[UPDATE (4:56 p.m.): Hartford, Conn., Mayor Eddie A. Perez announced this afternoon that he would “relinquish” his duties following his conviction on five corruption charges.
“I intend to appeal today’s verdict. I believe that under further review by the courts, today’s decision will be overturned,” Perez’s statement reads in part. “I have decided that it is not in the best interests of the City and my family for me to continue my duties as Mayor during the appeal of my case. I will formally notify the City Council shortly of my decision to relinquish my duties.”
Whether that means that Perez, a Democrat, will resign outright or step aside while his appeal goes through the courts is still being determined, said city spokeswoman Sarah Barr in an e-mail reply this afternoon.
The original post follows.]
Hartford, Conn., Mayor Eddie A. Perez was convicted this morning of five of six corruption charges by a Connecticut jury, The Associated Press is reporting.
Perez, mayor since 2001, has had some control over the city’s schools since 2003 and serves as a member of its school board. The corruption charges do not relate to the school district, but the mayor’s legal troubles bring focus on a key criticism some have of the governance structure: It places great responsibility—too much, some argue—in the hands of one person.
According to AP, the trial resulted from allegations that Perez accepted $40,000 in home improvements from a city contractor and tried to extort $100,000 for a political ally from a developer who wanted to buy city-owned property. Perez gave up chairmanship of the school board in early 2009 after he was charged in this case.
No word yet on what this means for Perez’s tenure as mayor, whether he plans to appeal the verdict, or if he will remain on the Hartford School board. As mayor, he not only sits on the city’s school board, but has had the power since 2005 to appoint five of its nine members.
“Mayor Perez, his family and his attorneys will make statements as they digest the verdict and explore their options. We need to be considerate of this time,” said mayoral spokeswoman Sarah Barr in a statement released to the media shortly after his conviction was announced. An announcement is expected this afternoon. We’ll update you if something big happens.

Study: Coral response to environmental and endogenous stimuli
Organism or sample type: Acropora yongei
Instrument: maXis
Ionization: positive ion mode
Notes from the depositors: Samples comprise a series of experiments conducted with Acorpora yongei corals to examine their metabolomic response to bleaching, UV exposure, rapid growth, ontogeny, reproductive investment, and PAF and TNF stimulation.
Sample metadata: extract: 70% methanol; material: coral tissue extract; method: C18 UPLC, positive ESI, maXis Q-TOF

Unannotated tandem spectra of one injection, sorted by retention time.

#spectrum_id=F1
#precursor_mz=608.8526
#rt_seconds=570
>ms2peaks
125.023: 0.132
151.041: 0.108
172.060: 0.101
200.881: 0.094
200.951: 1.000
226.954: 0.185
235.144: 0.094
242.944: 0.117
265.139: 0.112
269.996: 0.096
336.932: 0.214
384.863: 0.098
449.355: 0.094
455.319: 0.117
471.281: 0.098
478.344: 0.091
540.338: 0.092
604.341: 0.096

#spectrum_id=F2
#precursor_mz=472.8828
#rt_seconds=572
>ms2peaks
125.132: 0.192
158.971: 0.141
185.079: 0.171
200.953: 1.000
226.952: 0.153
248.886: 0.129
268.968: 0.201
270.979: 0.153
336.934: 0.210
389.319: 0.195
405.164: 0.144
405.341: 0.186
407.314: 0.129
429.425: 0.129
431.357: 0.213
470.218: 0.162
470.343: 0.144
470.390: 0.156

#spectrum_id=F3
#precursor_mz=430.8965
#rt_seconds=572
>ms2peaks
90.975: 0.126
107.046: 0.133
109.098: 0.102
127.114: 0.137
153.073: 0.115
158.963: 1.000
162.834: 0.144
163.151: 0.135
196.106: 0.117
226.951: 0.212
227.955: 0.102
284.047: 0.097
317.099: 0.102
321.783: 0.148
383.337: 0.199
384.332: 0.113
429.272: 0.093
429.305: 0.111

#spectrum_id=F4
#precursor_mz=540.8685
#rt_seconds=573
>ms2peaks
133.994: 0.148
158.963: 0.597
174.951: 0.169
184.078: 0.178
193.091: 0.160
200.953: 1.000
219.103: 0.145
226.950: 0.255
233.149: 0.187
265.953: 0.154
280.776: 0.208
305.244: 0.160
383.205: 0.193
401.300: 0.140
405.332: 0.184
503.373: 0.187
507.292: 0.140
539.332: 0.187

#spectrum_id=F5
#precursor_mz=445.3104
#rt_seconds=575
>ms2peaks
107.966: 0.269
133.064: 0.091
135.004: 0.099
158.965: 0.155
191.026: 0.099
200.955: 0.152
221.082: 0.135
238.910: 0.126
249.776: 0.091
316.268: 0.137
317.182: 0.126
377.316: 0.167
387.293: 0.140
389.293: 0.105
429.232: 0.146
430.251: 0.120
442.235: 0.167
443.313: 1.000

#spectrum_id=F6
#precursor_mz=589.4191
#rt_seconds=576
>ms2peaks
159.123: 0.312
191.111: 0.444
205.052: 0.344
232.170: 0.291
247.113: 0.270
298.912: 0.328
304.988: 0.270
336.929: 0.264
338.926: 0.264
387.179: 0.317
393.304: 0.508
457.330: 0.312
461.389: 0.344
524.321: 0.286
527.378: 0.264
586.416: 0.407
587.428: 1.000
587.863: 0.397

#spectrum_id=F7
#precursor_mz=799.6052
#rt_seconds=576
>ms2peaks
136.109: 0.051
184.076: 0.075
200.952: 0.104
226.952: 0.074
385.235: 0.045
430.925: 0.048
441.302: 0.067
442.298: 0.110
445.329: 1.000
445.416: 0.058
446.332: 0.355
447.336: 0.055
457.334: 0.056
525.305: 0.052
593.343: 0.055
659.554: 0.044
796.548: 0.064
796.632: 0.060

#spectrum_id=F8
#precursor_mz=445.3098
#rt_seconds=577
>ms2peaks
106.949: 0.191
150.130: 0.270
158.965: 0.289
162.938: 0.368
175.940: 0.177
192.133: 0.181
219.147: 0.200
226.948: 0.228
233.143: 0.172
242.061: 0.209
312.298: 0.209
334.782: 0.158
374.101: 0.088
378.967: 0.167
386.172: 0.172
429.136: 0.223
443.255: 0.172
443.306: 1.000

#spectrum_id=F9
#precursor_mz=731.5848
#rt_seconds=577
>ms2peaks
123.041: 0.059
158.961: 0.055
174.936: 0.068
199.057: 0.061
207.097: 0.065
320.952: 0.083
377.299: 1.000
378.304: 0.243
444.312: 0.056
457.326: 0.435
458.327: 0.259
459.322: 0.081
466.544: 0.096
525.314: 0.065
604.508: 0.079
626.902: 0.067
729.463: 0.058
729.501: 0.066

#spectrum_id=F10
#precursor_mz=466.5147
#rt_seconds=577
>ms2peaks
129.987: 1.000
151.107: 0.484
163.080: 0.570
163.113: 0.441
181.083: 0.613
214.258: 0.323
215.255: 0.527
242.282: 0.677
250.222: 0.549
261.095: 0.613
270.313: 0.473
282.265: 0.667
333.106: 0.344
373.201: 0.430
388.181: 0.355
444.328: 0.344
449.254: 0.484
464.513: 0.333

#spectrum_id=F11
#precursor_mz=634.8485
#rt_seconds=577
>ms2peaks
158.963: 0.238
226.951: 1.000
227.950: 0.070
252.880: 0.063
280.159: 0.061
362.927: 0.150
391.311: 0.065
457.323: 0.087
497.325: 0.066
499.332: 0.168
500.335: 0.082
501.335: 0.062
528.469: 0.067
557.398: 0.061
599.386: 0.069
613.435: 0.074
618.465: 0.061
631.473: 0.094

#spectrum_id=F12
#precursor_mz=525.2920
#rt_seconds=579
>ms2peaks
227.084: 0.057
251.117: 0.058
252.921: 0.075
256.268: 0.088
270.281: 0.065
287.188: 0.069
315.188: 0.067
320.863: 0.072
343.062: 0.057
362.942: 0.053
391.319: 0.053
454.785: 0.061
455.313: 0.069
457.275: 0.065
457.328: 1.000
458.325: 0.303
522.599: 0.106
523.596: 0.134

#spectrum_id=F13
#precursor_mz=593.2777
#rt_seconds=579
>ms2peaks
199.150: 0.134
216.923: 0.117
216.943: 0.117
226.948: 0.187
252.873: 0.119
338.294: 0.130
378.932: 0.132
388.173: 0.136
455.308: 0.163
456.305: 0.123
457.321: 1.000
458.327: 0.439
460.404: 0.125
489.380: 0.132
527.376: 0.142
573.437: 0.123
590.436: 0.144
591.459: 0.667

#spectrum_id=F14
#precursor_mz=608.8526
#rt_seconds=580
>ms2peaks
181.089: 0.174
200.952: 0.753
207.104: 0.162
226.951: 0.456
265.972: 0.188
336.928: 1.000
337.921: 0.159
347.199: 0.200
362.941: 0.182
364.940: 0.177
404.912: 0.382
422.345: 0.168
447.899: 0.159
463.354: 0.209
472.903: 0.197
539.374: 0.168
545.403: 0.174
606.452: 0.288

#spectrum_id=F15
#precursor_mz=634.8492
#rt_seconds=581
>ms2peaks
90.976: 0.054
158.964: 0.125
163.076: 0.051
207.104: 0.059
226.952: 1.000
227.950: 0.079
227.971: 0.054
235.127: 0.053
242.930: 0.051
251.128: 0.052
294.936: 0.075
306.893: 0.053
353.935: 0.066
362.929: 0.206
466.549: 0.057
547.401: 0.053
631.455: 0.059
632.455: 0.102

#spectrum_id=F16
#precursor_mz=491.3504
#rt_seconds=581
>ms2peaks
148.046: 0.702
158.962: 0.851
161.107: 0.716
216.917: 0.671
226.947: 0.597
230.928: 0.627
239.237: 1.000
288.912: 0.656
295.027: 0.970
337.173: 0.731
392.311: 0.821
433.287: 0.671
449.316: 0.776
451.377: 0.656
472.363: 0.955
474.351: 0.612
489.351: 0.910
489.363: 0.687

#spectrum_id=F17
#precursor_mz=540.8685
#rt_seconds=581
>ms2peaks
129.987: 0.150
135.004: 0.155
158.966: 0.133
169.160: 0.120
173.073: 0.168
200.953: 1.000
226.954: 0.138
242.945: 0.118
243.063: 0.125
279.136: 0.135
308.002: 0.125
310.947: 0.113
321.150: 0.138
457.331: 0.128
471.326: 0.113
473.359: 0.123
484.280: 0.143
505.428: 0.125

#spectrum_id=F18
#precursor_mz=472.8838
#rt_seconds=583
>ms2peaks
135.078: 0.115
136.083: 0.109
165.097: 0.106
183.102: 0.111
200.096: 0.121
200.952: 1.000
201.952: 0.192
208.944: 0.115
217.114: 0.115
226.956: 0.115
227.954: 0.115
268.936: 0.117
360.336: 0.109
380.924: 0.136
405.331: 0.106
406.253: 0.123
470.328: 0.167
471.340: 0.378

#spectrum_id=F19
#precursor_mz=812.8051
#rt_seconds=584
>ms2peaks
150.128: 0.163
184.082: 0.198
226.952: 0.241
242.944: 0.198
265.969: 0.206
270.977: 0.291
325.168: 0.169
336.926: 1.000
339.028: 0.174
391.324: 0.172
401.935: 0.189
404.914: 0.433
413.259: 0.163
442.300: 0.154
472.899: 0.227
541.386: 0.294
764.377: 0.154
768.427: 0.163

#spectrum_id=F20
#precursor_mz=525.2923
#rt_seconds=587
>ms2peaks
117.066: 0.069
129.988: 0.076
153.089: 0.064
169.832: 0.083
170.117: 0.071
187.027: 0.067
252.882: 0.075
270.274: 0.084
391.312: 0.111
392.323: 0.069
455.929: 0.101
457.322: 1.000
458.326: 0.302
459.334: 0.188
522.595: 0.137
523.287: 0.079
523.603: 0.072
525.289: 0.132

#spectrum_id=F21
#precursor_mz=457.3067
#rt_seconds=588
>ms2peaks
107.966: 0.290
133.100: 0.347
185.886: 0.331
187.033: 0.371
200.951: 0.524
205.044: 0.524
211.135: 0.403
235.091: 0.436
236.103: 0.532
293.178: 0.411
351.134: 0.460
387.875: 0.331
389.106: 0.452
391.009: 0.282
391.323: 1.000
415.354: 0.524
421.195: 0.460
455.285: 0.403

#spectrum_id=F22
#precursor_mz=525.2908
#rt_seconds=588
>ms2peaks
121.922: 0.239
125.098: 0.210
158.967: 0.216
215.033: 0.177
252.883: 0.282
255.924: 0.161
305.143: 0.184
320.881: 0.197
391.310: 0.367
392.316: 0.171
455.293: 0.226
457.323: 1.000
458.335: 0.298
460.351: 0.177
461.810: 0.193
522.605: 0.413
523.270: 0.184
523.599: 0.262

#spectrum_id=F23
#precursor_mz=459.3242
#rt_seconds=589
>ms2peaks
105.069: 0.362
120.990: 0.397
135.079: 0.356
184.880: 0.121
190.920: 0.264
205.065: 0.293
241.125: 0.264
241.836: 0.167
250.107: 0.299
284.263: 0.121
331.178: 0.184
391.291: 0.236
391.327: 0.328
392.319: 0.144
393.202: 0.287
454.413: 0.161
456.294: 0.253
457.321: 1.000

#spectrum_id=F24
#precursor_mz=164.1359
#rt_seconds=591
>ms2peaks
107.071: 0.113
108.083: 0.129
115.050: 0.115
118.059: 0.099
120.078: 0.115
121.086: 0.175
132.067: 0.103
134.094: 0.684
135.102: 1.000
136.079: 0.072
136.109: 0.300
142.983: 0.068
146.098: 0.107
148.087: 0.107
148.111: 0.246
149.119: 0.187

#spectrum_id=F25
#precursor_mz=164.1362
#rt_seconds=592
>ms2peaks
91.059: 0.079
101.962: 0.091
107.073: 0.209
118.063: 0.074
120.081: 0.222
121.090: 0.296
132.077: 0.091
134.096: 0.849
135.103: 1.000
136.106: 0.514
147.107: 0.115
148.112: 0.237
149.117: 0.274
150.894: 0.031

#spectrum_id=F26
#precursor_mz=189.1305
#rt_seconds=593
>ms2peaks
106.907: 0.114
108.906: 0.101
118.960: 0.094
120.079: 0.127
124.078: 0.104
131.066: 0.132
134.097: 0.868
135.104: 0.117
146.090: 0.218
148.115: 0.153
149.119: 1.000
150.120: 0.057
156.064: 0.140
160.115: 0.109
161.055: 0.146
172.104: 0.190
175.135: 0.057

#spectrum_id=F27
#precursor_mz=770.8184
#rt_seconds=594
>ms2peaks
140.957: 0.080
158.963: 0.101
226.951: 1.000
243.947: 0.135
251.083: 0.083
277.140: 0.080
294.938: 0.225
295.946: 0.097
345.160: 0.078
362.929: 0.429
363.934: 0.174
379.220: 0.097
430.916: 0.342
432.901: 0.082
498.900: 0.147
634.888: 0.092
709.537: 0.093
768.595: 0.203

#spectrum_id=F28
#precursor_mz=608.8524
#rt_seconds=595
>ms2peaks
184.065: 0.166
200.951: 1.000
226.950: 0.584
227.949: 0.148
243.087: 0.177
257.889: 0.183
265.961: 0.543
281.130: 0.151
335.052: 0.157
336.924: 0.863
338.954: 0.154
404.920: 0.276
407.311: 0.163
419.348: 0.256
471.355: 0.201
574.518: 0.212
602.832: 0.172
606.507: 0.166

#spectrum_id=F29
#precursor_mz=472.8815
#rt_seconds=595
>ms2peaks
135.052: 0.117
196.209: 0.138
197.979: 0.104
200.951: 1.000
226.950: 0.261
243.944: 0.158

Perez and other board members were featured for happier reasons in a story on reform governance I wrote for our Leading for Learning report last fall. Perez was praised by fellow board members and district administrators for his leadership in helping to transform a messy governing situation into a stable school district.
How Perez’s conviction will ultimately affect mayoral control of schools in Hartford is unknown. While many mayors are looking to take a larger role in schools, others question whether such governance structures have inherent flaws because they depend too much on who the mayor is—and may now point to Hartford as an example.Bob Duffy, the mayor of Rochester, N.Y., is seeking control of that city’s schools even as he runs for lieutenant governor of the state, and has said the issue is not him, but better governance that leads to better results for kids.
Detroit Mayor Dave Bing wants controlof that city’s school district, but many Motor City residents are wary, recalling an earlier effort that left the school district with a $200 million deficit.
A version of this news article first appeared in the District Dossier blog.